An unmoored Hobie Cat continued its tangle with dune fencing. On Newport Ave. firefighter Joseph Callahan and Fire Chief John Hazlett cleared off dune fencing from the boardwalk as they surveyed the damage from the storm, which, all in all, was not as bad as feared. "The beach looks pretty good," Hazlett said. "The dunes worked."

Damage to homes appeared to be mostly from flooding, with some rain gutters, storm doors and other minor wind damage. The main roads through the towns, Ventnor and Atlantic Avenue were dry Tuesday morning.

Hazlett said the firefighters responded to two car fires overnight in flooded Ventnor heights, loading equipment into aluminum boats and floating them down streets. They rode up the flooded streets in a city front-end loader more commonly used to fashion dunes on the beach.

Firefighter Joseph Callahan had to literally dive under waist-deep flood water to hook up a fire hose at the scene of the fire. "All those years of body surfing come in handy when you have to stick your head under water to hook up a hose," Hazlett said, as the two drove down the Ventnor boardwalk.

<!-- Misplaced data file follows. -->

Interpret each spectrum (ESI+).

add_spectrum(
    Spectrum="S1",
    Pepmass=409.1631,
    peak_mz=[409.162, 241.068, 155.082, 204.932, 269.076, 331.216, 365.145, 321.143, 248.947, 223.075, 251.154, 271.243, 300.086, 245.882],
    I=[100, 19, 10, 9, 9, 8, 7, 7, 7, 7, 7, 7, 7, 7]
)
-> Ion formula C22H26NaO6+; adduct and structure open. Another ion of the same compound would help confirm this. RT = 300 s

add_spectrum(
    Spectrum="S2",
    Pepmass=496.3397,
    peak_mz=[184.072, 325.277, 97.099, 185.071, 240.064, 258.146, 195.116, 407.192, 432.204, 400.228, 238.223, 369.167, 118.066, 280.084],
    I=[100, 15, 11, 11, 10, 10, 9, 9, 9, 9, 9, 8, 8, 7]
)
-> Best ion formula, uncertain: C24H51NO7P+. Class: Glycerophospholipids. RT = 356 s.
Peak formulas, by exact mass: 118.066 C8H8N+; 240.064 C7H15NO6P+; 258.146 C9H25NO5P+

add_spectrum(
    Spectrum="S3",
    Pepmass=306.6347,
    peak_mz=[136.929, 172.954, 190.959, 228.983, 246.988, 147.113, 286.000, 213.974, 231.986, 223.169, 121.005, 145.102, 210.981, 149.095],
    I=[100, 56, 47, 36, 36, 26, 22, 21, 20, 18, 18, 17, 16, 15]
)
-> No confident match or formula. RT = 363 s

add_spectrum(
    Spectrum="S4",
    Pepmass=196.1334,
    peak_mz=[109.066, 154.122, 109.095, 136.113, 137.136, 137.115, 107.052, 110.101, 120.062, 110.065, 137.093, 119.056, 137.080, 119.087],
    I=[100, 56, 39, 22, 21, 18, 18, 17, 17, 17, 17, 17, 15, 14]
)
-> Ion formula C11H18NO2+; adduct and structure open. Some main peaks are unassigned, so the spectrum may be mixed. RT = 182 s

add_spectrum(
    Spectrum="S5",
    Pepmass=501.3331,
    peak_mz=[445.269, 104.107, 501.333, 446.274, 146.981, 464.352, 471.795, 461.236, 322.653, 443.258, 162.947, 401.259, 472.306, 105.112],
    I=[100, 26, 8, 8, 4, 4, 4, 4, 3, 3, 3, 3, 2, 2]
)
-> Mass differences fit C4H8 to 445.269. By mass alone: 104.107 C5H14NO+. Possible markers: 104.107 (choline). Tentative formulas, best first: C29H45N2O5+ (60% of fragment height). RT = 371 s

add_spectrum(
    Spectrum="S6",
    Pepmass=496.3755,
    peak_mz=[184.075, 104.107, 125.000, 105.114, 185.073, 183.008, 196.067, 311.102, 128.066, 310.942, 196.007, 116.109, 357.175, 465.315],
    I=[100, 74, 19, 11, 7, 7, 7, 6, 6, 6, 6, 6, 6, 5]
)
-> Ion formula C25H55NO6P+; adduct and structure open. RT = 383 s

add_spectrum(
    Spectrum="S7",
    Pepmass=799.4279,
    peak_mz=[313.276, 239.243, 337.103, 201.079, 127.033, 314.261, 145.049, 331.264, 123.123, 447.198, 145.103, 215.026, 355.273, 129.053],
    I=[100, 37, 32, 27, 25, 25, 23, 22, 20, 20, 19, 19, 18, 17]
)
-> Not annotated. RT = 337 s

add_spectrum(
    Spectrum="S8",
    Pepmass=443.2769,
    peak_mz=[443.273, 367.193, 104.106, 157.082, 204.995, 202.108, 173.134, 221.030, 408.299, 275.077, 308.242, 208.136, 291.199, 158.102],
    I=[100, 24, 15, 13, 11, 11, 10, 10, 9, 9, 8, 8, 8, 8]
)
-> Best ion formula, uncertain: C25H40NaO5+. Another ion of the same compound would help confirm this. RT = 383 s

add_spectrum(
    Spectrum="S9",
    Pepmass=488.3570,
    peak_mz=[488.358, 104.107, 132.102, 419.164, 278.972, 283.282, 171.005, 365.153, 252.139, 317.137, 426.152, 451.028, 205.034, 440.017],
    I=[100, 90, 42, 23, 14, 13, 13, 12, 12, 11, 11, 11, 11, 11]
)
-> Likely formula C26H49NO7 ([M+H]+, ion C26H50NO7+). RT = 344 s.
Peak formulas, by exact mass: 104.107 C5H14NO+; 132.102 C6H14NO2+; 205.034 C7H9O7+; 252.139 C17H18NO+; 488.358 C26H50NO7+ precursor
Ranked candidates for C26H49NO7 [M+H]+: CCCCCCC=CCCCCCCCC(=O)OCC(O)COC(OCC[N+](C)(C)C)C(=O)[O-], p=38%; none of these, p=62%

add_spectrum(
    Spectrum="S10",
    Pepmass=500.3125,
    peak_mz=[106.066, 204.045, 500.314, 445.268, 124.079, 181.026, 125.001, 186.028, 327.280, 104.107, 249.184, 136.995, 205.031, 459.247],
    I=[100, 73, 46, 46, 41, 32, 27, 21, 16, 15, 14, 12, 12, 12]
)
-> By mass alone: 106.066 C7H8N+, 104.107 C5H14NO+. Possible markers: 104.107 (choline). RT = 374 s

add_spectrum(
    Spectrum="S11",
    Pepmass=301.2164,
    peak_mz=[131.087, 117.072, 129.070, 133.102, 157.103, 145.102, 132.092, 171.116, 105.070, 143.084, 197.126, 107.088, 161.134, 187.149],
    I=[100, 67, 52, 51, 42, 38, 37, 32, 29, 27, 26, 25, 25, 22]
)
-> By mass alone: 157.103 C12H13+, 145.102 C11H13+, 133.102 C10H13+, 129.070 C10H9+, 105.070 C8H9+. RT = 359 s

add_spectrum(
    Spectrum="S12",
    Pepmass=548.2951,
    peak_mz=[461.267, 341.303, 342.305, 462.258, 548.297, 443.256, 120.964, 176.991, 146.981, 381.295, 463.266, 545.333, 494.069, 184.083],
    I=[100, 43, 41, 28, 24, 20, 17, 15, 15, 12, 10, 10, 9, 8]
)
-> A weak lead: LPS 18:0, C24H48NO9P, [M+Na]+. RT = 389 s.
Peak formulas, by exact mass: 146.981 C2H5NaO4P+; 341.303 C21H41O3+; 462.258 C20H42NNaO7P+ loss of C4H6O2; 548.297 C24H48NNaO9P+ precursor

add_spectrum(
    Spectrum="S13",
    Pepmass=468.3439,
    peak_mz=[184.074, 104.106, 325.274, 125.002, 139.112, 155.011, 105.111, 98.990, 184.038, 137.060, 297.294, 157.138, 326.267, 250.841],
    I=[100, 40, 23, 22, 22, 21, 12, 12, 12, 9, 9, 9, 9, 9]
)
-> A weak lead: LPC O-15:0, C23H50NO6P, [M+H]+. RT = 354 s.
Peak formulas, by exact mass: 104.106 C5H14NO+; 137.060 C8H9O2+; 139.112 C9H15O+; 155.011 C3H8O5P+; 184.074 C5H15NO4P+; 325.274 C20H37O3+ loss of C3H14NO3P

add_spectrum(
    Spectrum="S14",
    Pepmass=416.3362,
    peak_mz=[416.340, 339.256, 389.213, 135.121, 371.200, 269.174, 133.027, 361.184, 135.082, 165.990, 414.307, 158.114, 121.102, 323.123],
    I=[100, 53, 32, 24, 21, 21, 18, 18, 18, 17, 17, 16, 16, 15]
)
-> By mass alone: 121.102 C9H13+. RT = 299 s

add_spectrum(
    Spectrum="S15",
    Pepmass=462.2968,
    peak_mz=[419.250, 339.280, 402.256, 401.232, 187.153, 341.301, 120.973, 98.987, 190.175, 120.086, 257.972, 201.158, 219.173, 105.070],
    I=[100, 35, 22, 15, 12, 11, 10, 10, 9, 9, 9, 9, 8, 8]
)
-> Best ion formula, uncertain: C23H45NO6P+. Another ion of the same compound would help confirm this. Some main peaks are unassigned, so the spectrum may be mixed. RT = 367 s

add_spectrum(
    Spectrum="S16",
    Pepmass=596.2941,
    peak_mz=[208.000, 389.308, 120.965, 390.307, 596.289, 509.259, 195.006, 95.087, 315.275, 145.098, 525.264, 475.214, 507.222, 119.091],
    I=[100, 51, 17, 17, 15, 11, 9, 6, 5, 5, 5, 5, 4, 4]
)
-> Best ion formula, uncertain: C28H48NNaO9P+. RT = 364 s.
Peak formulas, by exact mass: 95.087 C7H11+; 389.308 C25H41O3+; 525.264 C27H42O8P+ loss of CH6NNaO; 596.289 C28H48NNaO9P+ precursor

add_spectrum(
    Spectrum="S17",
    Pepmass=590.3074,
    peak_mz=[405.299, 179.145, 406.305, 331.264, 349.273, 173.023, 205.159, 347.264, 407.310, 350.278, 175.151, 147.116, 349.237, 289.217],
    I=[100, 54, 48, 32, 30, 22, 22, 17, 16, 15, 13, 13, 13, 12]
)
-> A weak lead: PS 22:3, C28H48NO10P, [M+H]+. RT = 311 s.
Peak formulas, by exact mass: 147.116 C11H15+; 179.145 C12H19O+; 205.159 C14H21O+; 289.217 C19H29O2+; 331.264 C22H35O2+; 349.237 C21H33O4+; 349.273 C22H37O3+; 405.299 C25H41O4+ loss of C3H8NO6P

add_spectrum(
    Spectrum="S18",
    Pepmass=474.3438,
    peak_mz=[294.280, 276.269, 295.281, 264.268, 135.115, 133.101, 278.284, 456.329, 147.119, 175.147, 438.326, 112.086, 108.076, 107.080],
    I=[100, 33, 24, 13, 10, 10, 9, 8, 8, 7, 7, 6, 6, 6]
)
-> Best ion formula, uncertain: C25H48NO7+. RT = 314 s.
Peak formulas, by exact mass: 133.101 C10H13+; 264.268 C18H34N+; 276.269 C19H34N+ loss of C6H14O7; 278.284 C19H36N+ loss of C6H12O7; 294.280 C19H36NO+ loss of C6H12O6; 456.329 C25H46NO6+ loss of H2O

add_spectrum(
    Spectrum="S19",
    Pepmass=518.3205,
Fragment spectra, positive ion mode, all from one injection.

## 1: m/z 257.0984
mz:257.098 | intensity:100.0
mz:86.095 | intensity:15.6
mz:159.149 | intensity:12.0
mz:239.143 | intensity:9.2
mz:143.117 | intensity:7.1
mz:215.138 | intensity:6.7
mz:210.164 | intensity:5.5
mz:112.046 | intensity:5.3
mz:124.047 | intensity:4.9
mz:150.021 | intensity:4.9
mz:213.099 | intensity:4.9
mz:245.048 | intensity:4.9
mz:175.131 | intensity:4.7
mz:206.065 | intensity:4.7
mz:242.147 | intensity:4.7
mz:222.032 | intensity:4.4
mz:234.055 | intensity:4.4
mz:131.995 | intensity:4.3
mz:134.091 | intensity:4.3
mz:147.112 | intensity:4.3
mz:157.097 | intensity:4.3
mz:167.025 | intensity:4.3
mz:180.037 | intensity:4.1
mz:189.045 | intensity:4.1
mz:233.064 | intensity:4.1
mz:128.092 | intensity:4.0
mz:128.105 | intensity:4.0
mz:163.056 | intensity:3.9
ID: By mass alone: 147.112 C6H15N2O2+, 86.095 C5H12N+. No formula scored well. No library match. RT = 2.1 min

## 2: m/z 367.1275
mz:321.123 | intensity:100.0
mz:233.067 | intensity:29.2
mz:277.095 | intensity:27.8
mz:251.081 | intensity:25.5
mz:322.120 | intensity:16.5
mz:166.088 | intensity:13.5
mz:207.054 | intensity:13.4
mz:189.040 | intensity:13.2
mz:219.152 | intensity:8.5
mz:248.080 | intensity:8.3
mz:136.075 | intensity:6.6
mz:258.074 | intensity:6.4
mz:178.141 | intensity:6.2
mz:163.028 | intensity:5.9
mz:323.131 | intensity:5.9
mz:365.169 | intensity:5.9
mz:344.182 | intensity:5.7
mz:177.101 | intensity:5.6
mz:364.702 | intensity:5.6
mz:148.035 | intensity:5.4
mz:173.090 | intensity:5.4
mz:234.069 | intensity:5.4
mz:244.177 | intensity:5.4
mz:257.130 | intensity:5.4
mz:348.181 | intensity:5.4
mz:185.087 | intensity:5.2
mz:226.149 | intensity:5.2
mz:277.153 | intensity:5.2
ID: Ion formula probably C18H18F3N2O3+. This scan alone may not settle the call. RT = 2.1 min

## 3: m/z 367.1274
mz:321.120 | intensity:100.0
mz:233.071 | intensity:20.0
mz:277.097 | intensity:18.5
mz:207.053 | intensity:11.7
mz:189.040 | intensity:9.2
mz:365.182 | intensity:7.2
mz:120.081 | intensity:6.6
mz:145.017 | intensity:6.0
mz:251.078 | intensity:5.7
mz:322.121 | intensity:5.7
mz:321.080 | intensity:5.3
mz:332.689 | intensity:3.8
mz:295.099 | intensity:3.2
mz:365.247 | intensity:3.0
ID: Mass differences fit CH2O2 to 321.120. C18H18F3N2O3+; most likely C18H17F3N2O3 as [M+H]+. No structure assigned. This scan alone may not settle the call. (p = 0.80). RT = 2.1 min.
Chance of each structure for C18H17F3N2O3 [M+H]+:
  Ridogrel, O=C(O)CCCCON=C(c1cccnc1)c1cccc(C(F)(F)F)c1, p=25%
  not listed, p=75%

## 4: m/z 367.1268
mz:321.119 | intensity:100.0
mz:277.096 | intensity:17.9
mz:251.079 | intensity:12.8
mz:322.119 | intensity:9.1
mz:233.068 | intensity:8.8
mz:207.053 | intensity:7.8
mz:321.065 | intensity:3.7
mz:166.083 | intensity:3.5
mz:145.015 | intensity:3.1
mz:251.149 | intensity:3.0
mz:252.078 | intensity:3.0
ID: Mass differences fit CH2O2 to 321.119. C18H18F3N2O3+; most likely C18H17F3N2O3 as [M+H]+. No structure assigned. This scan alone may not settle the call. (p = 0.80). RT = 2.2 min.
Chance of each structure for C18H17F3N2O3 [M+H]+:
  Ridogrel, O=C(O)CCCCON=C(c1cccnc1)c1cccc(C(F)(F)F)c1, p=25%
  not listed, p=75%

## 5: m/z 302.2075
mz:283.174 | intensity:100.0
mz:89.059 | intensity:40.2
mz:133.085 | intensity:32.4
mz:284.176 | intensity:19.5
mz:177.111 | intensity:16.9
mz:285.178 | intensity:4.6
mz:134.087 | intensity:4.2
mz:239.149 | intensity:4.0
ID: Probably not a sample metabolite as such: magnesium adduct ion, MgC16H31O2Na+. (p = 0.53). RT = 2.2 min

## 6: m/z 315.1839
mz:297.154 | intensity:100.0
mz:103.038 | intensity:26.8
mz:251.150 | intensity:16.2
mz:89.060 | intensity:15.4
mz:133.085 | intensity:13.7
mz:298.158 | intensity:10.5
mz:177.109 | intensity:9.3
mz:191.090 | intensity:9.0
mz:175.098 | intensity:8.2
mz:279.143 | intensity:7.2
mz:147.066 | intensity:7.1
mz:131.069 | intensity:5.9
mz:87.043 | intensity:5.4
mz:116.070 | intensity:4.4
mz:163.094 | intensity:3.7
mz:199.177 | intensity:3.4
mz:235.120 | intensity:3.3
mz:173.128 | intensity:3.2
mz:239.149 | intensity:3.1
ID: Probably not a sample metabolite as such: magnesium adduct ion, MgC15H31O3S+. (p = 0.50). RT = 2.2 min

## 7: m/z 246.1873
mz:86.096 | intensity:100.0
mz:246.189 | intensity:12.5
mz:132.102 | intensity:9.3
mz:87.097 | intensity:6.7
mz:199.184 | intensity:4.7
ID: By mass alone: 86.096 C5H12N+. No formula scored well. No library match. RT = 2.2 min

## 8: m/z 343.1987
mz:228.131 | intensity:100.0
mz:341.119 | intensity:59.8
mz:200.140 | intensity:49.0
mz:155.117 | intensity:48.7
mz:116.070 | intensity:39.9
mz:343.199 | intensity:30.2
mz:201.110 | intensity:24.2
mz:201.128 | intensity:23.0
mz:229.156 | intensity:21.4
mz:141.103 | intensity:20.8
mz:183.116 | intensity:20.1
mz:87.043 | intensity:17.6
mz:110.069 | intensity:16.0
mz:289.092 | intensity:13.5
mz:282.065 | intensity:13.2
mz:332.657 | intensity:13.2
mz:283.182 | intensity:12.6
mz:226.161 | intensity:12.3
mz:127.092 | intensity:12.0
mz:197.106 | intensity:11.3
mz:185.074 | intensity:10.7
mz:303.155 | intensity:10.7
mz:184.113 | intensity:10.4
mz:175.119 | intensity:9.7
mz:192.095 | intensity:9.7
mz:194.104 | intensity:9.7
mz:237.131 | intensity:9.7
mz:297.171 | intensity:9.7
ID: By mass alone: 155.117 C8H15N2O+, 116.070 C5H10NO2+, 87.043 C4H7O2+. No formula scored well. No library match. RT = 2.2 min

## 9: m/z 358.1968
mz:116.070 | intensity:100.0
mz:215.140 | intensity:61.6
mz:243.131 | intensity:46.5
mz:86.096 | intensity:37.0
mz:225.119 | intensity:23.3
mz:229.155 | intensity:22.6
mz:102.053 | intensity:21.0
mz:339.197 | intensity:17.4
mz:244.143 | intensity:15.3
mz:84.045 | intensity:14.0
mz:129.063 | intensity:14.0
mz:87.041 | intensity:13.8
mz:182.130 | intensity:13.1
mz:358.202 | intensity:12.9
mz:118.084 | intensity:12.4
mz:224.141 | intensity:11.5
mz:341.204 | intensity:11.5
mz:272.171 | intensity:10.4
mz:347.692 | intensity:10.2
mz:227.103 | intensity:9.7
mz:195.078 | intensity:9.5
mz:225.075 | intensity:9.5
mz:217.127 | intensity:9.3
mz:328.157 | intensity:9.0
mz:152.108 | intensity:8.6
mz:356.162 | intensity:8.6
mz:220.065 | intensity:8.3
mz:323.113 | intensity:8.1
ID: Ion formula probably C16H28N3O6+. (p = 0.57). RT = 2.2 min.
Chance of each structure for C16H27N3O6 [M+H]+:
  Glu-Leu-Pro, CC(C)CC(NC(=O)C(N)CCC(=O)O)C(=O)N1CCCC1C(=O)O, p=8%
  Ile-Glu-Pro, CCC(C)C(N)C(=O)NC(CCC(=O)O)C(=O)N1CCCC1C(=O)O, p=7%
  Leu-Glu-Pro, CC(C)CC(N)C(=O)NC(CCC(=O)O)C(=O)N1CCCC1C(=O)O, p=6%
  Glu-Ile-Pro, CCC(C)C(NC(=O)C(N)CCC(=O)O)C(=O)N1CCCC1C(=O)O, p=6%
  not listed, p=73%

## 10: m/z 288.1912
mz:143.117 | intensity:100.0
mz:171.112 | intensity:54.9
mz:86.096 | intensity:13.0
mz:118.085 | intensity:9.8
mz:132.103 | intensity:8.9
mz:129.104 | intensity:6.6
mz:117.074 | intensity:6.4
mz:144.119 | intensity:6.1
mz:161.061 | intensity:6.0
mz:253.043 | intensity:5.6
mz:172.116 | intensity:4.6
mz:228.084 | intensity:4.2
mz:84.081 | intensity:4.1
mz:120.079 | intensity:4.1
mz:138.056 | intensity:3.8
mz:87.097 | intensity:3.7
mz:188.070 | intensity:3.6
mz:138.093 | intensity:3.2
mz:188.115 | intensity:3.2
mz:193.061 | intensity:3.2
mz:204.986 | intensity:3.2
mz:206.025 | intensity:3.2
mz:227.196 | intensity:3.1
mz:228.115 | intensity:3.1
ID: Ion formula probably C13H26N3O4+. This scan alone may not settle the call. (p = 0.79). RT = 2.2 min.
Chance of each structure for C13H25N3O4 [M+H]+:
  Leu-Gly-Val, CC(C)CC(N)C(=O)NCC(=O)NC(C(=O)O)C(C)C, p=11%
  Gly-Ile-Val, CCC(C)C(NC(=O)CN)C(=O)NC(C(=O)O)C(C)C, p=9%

Hazlett said the firefighters lost power and backup power in the New Haven avenue firehouse, and watched for hours as flood waters rushed into the firehouse like a river. "Overall, we've never seen water like this," he said. "It's a historic storm."

He said he personally had about four to five feet of water in his own basement. The firehouse had about a foot of water.

Hazlett said the company had spent most of Monday rescuing people in Ventnor Heights and elsewhere who had second thoughts about staying as the waters rose around them. About three dozen were taken to the Holy Family School on Ventnor Avenue, where a makeshift shelter was set up.

By 4 p.m., though, with winds picking up, those efforts were suspended, and people were stuck. "We evacuated a lot of people," he said. "A lot of people made the decision to stay and had a change of heart and started panicking."